German Indirect Questions
Die Futurzeiten im Deutschen – Erklärungen und Beispiele
German Indirect Questions – Summary
Indirect question are questions which are used as a subordinate clause. You can also use them to express certain sayings.
- “Ich weiß nicht, …”
- “Er fragt, …”
Forming an Indirect Question
The word order in indirect questions differs from the word order of a normal question. In an indirect question, the finite verb is put at the end of the phrase. (Question word + subject + object + verb)
- “Wann hat er Zeit? – Ich weiß nicht, wann er Zeit hat.”
- “Was hat sie gesagt? – Ich sage dir nicht, was sie gesagt hat.”
Indirect Questions with “ob”
In case there is no question word, you use the “ob” for the indirect question.
- “Kommt sie morgen? – Er fragt, ob sie morgen kommt.”
Welcome to language-easy.org! Well, as you have clicked on this article, I think that you are ready to enter the depths of German sentences, and dedicate yourself to this special kind of subordinate clauses. So, German indirect questions can be difficult sometimes. Because of changes in word order and other elements. Nevertheless, it is an important German dependent clause – but for sure you know that – as they are quite similar in their usage to indirect questions in the English language.
In the following, I’d like to talk to you about the difference of word order in German indirect question. After that, we will have a look at a special kind of German indirect questions – where the word “ob” is used. Finally, we will also examine the punctuation in German indirect questions.
By the way, in case you’d like to more about German indirect questions, just click in this article on Wikipedia. Hopefully, it will provide you with all the background information about German indirect question you need.
And now, let’s not lose too much time and come straight to the first part of this article and talk about the word order in German indirect questions. Auf geht’s!
The Word Order of German Indirect Questions
Der Satzbau in indirekten Fragen im Deutschen
Well, let’s have a look at the first part of this article, the word order of German indirect question. But first, let’s clear up what German indirect questions actually are! So, please keep in mind the following description of this term.
Indirect questions are questions that are included within the structure of another sentence.
So, as German indirect questions are subordinate clauses, we have to change the position of the finite verb in the dependent sentence. Well, of course, this differs from the word order of ‘normal’ German questions. Luckily, there is the following rule for the word order in German indirect questions.
Question Word + Subject + Object + Verb
Well, here are some examples that illustrate what I mean by this rule for the word order.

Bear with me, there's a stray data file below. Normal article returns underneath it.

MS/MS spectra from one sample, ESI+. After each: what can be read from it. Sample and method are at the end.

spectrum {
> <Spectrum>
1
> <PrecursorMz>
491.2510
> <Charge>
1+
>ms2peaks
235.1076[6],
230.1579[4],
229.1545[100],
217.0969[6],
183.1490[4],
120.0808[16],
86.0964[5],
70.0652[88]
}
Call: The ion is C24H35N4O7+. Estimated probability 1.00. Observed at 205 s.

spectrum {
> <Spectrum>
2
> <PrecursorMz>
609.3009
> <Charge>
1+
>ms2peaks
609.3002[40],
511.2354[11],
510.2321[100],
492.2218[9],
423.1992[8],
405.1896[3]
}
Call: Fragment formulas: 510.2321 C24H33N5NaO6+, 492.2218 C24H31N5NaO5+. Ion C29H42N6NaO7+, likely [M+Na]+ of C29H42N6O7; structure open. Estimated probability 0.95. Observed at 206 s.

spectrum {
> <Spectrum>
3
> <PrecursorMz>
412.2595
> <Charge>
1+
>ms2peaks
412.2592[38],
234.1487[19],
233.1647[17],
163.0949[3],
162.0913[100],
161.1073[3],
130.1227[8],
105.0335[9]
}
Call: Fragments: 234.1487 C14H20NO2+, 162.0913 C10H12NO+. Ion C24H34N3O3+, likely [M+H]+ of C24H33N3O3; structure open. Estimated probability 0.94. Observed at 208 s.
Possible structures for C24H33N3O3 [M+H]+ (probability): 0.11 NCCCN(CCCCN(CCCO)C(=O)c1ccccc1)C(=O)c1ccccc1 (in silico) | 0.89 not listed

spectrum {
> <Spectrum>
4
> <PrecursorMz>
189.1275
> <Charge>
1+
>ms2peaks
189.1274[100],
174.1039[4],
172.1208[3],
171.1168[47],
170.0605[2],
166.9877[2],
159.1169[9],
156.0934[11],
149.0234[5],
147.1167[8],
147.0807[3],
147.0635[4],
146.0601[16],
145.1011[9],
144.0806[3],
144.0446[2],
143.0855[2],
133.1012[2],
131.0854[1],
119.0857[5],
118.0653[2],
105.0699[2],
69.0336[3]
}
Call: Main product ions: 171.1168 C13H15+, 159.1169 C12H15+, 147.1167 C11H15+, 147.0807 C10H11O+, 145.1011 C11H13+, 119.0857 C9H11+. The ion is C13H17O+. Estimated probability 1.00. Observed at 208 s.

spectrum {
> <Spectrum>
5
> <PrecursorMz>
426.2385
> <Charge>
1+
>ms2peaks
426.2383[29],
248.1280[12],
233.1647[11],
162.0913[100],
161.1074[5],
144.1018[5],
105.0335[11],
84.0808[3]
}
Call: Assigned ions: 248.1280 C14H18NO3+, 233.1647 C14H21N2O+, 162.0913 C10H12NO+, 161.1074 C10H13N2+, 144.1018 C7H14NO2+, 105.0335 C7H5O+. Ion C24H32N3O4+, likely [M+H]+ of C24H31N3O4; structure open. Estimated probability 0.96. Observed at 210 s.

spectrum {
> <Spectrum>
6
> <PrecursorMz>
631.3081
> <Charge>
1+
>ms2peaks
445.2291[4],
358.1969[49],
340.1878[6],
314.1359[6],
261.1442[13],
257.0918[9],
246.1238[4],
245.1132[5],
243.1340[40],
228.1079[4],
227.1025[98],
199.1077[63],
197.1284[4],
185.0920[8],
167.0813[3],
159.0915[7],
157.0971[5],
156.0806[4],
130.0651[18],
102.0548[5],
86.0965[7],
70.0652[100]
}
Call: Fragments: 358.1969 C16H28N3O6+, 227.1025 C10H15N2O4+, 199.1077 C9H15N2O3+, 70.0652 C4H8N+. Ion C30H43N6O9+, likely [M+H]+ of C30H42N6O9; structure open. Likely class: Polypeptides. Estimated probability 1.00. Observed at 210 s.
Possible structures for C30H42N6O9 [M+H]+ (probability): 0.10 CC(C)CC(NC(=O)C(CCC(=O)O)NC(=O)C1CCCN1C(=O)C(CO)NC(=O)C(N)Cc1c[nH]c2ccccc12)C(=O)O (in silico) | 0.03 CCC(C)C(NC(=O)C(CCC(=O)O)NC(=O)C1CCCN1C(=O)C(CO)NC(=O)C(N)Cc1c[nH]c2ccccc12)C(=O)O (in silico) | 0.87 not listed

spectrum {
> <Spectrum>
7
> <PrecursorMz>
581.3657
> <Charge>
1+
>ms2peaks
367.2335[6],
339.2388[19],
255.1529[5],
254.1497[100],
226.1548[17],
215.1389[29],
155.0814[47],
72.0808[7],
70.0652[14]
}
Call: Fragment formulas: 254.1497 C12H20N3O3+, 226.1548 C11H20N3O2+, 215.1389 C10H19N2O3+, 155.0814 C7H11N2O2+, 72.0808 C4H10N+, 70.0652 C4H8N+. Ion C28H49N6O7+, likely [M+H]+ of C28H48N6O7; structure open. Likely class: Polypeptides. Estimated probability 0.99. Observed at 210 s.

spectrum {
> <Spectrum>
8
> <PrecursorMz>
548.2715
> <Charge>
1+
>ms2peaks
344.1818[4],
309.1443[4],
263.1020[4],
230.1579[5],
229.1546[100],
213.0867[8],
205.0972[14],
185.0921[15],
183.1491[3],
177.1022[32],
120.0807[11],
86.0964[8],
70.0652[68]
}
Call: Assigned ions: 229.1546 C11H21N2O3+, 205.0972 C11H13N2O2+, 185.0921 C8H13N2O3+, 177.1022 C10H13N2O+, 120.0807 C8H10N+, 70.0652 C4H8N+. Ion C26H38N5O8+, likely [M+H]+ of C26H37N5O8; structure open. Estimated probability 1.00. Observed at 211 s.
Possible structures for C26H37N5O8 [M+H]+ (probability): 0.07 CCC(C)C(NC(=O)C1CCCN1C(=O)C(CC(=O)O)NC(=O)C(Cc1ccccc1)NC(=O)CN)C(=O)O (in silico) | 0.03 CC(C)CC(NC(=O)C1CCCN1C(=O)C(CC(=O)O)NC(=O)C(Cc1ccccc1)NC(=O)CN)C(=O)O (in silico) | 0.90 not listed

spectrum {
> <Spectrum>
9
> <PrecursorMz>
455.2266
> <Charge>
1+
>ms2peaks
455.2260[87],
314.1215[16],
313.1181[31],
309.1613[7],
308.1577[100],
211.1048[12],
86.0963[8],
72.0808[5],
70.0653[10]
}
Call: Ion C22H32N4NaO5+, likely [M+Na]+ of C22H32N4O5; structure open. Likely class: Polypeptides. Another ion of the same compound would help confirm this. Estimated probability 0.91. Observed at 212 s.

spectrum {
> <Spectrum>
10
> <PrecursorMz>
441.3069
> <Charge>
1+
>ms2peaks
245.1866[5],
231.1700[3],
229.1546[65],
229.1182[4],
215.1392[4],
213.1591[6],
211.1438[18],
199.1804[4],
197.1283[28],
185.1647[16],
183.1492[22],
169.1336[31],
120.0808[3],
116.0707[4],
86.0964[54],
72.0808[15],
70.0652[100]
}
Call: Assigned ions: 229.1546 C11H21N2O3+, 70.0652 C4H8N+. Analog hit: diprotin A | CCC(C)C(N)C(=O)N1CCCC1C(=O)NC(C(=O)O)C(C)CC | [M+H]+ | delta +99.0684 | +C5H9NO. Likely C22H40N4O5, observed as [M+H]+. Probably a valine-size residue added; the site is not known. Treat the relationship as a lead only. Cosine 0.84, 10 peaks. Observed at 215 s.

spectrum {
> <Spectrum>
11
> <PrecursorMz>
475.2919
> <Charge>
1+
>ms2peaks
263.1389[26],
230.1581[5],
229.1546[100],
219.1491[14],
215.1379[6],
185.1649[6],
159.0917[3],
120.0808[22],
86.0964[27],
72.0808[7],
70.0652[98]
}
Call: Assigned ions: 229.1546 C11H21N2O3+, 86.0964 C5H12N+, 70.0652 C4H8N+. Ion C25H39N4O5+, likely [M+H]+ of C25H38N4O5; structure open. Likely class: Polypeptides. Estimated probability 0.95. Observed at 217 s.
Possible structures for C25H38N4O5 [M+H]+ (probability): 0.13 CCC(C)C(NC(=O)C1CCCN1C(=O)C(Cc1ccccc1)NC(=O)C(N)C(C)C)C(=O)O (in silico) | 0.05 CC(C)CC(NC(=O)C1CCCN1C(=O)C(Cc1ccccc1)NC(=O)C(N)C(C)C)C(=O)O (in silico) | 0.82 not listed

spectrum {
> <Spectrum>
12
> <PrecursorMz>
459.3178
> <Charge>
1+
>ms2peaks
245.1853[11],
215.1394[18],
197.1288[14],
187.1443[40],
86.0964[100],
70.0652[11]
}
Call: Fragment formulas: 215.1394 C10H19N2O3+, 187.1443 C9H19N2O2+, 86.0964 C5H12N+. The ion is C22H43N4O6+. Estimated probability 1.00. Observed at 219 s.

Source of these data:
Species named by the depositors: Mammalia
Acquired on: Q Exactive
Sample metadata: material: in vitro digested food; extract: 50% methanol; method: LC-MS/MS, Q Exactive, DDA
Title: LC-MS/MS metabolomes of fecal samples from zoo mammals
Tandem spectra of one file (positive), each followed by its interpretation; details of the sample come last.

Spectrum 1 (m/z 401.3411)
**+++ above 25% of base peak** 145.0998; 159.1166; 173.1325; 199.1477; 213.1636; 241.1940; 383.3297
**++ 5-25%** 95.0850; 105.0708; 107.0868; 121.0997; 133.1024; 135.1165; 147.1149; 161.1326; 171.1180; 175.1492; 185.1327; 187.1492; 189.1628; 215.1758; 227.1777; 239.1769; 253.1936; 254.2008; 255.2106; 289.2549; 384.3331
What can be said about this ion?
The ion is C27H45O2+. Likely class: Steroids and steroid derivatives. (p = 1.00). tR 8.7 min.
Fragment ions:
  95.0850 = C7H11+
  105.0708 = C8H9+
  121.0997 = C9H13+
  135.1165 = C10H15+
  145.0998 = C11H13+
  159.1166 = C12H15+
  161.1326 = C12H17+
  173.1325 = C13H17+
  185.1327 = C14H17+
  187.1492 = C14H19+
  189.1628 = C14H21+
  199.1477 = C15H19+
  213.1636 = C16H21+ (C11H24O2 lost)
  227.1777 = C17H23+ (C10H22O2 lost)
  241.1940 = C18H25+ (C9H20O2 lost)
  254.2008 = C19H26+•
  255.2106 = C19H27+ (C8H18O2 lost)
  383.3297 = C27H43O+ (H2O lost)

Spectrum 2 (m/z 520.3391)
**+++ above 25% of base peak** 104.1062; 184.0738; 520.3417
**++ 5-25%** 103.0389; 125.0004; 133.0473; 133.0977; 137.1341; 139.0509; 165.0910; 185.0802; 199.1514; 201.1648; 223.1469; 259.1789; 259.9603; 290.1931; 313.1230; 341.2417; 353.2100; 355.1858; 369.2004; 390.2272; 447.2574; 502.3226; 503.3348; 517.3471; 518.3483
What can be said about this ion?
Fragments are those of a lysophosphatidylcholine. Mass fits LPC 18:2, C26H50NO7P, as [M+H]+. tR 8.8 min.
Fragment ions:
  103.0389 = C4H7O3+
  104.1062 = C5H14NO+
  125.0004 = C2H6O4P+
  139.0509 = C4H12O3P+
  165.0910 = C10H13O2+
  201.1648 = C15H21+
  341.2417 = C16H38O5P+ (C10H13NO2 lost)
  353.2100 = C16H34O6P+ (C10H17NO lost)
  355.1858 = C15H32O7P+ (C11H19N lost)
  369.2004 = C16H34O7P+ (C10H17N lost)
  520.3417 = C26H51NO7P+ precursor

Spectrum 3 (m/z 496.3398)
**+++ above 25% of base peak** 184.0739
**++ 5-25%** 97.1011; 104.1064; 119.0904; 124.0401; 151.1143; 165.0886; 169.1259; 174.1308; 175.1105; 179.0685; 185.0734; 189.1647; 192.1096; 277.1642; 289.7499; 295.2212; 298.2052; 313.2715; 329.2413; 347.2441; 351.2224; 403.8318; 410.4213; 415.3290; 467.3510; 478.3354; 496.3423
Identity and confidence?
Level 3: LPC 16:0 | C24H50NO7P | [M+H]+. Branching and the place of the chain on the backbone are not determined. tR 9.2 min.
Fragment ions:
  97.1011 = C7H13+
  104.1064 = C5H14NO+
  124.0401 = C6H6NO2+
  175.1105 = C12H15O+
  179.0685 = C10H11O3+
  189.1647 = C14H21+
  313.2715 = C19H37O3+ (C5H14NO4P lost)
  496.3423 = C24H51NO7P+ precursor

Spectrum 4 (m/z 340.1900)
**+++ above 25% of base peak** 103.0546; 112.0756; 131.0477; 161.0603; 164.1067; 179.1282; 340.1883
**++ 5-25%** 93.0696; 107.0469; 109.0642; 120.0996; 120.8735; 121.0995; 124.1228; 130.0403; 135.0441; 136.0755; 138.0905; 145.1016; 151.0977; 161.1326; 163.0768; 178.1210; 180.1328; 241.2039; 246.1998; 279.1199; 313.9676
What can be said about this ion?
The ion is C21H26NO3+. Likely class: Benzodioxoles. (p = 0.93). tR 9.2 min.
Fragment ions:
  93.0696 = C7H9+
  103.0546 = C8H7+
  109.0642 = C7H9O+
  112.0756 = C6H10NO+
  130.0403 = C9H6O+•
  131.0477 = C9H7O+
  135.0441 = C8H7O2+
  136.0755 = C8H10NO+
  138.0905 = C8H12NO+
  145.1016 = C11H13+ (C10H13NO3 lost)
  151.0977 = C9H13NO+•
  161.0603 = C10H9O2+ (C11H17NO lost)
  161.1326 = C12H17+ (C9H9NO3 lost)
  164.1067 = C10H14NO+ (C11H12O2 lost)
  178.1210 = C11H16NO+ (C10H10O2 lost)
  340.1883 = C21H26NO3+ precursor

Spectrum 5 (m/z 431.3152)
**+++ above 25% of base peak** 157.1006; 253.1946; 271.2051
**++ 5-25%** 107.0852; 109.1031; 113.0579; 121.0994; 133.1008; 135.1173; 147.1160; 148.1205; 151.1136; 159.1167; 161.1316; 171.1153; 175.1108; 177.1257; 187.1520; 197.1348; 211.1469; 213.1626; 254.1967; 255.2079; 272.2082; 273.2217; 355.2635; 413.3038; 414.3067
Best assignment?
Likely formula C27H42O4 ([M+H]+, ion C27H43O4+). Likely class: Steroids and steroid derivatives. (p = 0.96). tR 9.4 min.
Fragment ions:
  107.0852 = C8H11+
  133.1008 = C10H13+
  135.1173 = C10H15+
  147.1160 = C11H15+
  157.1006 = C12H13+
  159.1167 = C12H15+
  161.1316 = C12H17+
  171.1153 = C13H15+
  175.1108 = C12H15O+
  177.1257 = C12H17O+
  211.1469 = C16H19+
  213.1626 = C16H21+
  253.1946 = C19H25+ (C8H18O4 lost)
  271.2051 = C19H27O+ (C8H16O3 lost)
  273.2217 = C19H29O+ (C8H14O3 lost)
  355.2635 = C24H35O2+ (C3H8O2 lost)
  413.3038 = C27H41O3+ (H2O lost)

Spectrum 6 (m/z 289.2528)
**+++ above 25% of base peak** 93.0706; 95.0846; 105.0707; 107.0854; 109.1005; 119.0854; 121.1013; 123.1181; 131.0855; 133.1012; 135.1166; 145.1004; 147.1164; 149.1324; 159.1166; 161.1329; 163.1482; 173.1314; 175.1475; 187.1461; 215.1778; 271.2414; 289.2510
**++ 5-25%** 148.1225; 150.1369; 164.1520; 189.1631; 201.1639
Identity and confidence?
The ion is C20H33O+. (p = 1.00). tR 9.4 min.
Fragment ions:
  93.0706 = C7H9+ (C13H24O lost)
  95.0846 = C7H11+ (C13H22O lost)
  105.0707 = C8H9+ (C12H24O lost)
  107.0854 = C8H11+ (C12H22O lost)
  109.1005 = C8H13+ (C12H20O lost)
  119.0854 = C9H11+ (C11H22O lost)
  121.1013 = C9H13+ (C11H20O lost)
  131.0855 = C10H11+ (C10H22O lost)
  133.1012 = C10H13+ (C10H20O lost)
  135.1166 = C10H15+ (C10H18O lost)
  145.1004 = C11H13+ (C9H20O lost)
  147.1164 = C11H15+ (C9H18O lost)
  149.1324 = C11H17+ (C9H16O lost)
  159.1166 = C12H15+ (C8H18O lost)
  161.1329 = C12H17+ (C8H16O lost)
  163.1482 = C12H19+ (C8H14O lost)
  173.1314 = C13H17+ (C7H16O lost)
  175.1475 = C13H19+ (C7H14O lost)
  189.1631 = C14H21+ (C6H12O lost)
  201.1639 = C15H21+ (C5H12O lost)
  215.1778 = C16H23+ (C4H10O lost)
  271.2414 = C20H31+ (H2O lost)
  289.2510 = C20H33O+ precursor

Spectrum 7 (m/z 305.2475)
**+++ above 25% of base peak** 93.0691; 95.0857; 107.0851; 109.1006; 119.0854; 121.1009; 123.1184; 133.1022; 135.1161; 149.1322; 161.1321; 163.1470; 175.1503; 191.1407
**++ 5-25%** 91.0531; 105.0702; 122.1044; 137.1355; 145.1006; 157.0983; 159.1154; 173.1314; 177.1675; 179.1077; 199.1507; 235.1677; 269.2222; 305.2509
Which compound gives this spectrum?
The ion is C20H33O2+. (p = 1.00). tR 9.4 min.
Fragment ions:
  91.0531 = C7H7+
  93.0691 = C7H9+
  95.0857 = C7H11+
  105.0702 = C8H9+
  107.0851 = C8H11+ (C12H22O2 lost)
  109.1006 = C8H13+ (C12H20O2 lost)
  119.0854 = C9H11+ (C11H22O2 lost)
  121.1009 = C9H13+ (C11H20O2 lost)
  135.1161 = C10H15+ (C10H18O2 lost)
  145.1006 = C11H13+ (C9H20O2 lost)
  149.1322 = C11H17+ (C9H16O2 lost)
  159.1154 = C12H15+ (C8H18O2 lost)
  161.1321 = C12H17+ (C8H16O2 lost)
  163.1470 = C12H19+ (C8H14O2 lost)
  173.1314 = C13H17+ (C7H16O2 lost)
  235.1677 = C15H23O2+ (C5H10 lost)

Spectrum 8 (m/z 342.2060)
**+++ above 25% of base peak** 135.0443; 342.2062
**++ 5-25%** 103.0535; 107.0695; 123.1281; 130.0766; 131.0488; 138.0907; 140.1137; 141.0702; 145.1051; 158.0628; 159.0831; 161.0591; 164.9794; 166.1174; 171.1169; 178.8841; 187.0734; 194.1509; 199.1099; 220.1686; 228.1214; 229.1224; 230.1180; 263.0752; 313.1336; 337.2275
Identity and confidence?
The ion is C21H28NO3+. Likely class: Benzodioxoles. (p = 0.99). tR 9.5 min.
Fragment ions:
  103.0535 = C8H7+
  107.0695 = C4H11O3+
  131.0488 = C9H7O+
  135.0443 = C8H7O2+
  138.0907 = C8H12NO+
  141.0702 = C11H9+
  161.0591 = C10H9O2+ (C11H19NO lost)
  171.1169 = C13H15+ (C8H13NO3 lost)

- “Wann hat Philip Zeit?” – “Ich weiß nicht, wann Philip Zeit hat.”
- “Wo ist Philip?” – “Er sagt, er weiß nicht, wo Philip ist.”
By the way, I’d like to give you a short list of the most common question words used in German. Of course, you have to decline them depending on the context.
- “Er fragt sich, …”
- “Sie möchte wissen, …”
- “Ihr sagt ihm…”
- “Kannst du mir erklären, …”
- “Wir wissen nicht, …”
- “Sie verstehen nicht, …”
Of course, there are many more introduction words for the German indirect questions. Well, just try to learn you vocabulary and keep in mind the introduction words mentioned in conversations in German. Now, let’s come to the next topic if this article and talk about the German indirect question with the word “ob”.
The Indirect Questions with ‘Ob’
Well, in this short part I just wanted to mention, that the conjunction ‘ob’ can be quite useful. So, in case that there is no question word, you can simply use “ob” to introduce the indirect question.
With ‘ob’ we transform yes / no questions in a indirect question.
- “Philip, hast du morgen Zeit?” – “Er fragt, ob Philip morgen Zeit hat.”
The Indirect Questions with the W
Like you know we have a second form of doing questions beside the Yes/no questions. This are the W-questions. (Wann, wo, wie, wer, was, warum…). We start here also with the first sentences and put after that the indirect question:
- “Kannst du mir sagen, wann Philip nach Hause kommt.”
- “Ich frage mich, wie alt der Vater von Julian ist.”
- “Er möchte wissen, warum sie so früh gekommen ist.”
And now, let’s come to the last point and talk about the punctuation in German indirect questions.
Punctuation in German Indirect Questions
Finally, we still have to clear up everything about the punctuation used in German indirect questions. Well, usually, they end with a full stop and not with a question mark. Of course, a question mark is only used when the indirect question is an actual question.
- “Kannst du mir sagen, wann Philip endlich kommen wird?”
Finally, we have reached the last part of this article where you can prove the German skills you have just learned. In the following you will see some phrases that you should complete with the correct terms. Once you have filled all the gaps, just click on the “correct” button and you can see your errors and the correct results. Good luck and… auf Wiedersehen!